In his response to the lawsuit, Smith says he also has evidence that a woman with early-stage colon cancer went to Dr. Farrah who told her she ACTUALLY had stage 4 breast cancer, but to treat it she should ““blend a fresh potato with a clear liquid product, fashion it into a patch” and place the patch on lumps in her breast and armpit.” According to Smith, the woman later died of “secondary malignant neoplasm of the large colon and rectum, among other contributing factors including breast malignancy.” That’s just one of several victims that Smith says support his point that Dr. Farrah is dangerous.
He’s also supported by the US FDA, who shut down the Dr. Farrah Bunch Natural Medical Center in the Philippines in 2018 for selling “unregistered health products” to thousands of desperate patients, many of whom had cancer. In 2021, the FDA gave her another warning that her websites and social media posts are in violation of the Federal Food, Drug, and Cosmetic Act because of a ridiculously long list of bullshit claims, like “…Boston C was demonstrated to be highly effective against numerous cancer cell lines….” and “Micronutrients effectively control multiple steps in breast cancer” and “Vitamin C May Combat Cancer & Ease Cancer Treatment.”
Now, I live in California, and while it’s still incredibly stressful whenever I’m threatened with a defamation lawsuit, it’s nice to know that we have a strong anti-SLAPP law here. SLAPP stands for “strategic lawsuits against public participation,” meaning lawsuits meant to silence criticism, and an anti-SLAPP law is intended to stop them from bankrupting defendants. The Reporters Committee for Freedom of the Press explains that “To challenge a SLAPP suit in California, defendants must show that they are being sued for “any act . . . in furtherance of the person’s right of petition or free speech under the United States Constitution or the California Constitution in connection with a public issue.”” If a judge decides that yes, this is a blatant attempt to curb free speech, they will immediately throw out the lawsuit and force the plaintiff to pay any fees incurred by the defendant in answering the lawsuit.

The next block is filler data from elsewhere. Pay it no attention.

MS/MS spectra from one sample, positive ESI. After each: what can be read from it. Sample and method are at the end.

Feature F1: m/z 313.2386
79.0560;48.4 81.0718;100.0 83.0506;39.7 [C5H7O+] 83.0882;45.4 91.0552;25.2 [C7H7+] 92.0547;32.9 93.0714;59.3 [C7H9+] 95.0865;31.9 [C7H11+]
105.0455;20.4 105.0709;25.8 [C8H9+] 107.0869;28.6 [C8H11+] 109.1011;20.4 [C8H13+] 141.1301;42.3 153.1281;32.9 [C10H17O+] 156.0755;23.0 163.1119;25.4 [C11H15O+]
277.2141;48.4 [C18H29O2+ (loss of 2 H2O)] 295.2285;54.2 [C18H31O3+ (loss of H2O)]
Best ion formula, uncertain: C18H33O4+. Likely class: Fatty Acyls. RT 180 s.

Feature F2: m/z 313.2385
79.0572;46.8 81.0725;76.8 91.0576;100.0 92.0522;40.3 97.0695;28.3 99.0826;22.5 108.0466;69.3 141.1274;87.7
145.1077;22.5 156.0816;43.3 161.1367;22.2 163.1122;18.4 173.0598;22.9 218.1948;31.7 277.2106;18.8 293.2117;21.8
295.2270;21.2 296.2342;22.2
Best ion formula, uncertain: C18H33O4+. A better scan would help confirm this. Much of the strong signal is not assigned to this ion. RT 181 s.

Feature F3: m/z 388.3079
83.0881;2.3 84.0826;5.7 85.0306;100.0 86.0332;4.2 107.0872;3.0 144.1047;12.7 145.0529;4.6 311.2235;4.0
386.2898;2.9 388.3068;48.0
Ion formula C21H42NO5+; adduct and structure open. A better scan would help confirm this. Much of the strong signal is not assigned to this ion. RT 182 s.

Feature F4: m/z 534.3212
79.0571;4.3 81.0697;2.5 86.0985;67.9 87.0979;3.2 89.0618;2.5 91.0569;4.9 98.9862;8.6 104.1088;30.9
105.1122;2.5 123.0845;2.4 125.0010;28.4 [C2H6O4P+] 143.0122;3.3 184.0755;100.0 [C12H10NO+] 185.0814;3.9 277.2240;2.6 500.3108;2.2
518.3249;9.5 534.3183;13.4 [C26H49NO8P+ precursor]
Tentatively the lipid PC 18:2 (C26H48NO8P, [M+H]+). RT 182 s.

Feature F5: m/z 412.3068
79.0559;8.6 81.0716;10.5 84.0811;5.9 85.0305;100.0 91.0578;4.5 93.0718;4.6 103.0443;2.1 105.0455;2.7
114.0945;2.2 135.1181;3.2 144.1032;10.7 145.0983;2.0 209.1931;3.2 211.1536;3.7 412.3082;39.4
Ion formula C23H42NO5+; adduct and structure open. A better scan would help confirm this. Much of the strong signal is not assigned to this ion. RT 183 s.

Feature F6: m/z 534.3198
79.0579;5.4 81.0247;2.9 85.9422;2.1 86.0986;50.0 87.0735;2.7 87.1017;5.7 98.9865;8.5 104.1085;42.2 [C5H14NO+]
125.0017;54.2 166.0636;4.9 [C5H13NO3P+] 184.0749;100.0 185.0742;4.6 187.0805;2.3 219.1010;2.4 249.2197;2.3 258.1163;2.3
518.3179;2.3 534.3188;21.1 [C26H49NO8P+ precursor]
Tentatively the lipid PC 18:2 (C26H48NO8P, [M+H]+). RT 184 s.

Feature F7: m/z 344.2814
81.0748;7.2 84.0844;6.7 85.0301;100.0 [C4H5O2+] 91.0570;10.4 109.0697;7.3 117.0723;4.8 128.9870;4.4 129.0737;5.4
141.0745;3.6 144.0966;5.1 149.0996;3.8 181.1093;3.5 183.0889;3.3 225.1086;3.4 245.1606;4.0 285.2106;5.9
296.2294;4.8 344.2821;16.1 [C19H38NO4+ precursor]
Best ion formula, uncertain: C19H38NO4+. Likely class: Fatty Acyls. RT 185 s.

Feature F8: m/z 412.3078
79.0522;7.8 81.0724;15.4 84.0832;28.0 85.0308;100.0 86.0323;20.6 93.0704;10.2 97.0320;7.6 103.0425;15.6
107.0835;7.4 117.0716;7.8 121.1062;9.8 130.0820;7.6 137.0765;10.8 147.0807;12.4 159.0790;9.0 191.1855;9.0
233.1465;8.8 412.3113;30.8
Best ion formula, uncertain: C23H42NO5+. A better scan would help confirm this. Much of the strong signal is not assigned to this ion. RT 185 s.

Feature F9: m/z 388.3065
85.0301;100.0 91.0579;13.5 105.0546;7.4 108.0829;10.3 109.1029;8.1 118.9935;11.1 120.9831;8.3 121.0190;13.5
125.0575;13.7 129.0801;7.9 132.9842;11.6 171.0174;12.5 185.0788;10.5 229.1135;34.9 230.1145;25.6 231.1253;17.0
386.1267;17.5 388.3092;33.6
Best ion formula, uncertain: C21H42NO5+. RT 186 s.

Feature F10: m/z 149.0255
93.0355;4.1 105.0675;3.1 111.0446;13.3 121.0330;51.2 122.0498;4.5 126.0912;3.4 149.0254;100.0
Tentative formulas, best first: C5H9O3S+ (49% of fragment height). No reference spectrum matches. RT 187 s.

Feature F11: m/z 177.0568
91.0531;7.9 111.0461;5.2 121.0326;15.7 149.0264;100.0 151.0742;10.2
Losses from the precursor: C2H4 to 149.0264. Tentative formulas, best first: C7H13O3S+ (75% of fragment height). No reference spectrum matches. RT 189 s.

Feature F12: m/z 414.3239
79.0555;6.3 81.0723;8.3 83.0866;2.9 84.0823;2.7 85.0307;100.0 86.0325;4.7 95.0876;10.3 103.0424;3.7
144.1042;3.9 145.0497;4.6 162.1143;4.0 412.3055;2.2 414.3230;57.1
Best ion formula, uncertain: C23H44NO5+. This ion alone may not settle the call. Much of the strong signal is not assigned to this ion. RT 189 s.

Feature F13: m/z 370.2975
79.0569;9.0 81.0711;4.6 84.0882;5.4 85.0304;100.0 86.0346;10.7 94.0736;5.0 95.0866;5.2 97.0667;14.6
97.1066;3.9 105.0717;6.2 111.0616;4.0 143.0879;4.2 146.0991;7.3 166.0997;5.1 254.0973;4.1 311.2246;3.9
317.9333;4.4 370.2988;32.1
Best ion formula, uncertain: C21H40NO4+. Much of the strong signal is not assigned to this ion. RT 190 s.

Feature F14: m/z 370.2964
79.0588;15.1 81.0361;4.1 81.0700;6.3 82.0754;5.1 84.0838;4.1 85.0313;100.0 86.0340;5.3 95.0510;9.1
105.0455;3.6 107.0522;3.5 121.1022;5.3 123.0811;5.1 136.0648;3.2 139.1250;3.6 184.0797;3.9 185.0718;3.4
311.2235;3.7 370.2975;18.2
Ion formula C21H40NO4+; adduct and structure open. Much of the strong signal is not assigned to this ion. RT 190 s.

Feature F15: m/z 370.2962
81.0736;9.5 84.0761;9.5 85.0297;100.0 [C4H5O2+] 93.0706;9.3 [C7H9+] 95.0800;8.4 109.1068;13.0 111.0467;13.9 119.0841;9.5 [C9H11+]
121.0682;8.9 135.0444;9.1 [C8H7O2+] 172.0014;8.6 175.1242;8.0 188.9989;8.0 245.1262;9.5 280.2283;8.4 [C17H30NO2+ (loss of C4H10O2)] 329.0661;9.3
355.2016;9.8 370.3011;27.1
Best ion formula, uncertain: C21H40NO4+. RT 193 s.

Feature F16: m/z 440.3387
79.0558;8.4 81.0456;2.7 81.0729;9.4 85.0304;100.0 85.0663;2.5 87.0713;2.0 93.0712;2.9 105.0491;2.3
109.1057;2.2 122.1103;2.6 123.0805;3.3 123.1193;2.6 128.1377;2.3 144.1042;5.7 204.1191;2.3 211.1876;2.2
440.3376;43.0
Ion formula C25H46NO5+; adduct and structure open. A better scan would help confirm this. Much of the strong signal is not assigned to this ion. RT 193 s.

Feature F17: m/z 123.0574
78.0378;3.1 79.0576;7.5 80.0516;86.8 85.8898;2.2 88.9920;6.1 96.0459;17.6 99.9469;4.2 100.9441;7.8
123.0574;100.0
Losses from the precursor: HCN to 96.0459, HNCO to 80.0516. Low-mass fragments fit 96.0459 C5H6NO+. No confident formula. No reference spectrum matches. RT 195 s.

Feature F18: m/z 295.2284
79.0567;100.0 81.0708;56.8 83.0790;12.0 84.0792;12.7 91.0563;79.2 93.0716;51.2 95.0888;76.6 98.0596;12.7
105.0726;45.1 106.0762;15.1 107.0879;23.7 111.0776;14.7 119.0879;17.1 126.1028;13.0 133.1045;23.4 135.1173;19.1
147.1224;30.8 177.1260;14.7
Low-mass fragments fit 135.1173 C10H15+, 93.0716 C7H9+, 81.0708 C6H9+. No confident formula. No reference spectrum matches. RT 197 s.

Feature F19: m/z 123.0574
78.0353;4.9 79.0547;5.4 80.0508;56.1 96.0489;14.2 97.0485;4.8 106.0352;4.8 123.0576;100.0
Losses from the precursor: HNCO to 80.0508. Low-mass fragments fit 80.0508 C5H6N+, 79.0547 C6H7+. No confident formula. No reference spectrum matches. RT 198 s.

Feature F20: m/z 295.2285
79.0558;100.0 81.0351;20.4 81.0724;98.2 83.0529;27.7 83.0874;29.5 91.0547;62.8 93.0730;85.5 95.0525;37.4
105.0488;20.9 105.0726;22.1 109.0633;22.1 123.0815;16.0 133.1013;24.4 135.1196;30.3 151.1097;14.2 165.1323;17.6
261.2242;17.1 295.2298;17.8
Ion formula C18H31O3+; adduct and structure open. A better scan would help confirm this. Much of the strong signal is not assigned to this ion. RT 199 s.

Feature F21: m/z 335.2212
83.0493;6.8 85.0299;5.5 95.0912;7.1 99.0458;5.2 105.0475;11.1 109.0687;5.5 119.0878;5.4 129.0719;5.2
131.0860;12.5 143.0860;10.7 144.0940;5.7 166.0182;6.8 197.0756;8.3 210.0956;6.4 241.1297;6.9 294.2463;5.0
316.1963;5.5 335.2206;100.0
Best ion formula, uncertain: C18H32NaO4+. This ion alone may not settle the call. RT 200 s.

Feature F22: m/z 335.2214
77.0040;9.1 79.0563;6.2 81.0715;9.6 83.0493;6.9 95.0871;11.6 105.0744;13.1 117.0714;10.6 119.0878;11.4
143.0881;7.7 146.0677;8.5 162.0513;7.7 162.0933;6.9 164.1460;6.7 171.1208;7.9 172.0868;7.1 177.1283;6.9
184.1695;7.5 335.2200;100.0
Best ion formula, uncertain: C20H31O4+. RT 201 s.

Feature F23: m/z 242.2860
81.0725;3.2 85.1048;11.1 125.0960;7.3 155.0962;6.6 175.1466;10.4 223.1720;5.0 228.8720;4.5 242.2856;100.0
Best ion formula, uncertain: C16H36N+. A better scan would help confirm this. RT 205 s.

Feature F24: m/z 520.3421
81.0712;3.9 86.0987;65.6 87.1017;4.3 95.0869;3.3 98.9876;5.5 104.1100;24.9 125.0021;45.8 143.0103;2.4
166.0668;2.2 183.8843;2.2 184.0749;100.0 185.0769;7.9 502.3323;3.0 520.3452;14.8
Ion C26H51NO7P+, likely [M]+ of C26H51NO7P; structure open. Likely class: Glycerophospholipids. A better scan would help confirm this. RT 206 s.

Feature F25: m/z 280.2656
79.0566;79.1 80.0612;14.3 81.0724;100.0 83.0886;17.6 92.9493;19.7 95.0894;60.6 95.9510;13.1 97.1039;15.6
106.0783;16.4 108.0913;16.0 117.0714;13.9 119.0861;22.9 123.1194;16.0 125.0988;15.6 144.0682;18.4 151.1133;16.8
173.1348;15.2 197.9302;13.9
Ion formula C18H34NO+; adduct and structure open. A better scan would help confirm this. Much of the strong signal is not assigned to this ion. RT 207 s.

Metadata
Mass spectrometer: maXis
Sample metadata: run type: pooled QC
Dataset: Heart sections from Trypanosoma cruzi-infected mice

Australia, unfortunately, has very weak anti-SLAPP laws, along with other legislation that makes it very easy for people to file frivolous litigation that silences critics. For instance, even the UK now has a “reportage” defense that allows media outlets to report on potentially defamatory statements made by others if the subject is in the public interest. Australia has no such defense. Australian law also doesn’t require that a plaintiff prove that the defendant’s statement was false and that the defendant KNEW the statement they made was false, something required everywhere in the US. Instead, the burden is entirely placed on the person defending themselves to PROVE that what they said was true – the exact opposite of the burden of proof that we all assume to be correct in criminal cases, which is innocent until proven guilty.
For all these reasons, this ridiculous lawsuit has utterly upended Smith’s life. He and his fiance have spent so much money on lawyers in the past two years that they’ve been unable to afford their wedding. And money aside, this kind of thing is just extremely stressful. As the case drags on, Smith now thinks his costs could top $2 million – that seems like a large amount, but a case that wrapped up in 2021 cost each side over a million dollars, with a final judgment of only $280,000. The longer this all drags out, the more it will cost, and even if Smith wins he has absolutely no guarantee of being made whole.
If that angers you, I suggest you do a few things: first, if you live in Australia, consider pestering your politicians to support real reform on defamation law, and not “reform” like former prime minister Scott Morrison’s attempt to make an “anti-trolling” law that actually would have made things WORSE somehow.
And wherever you live, you can head over to Smith’s GoFundMe to help him out or subscribe to his channel to show him a bit of support.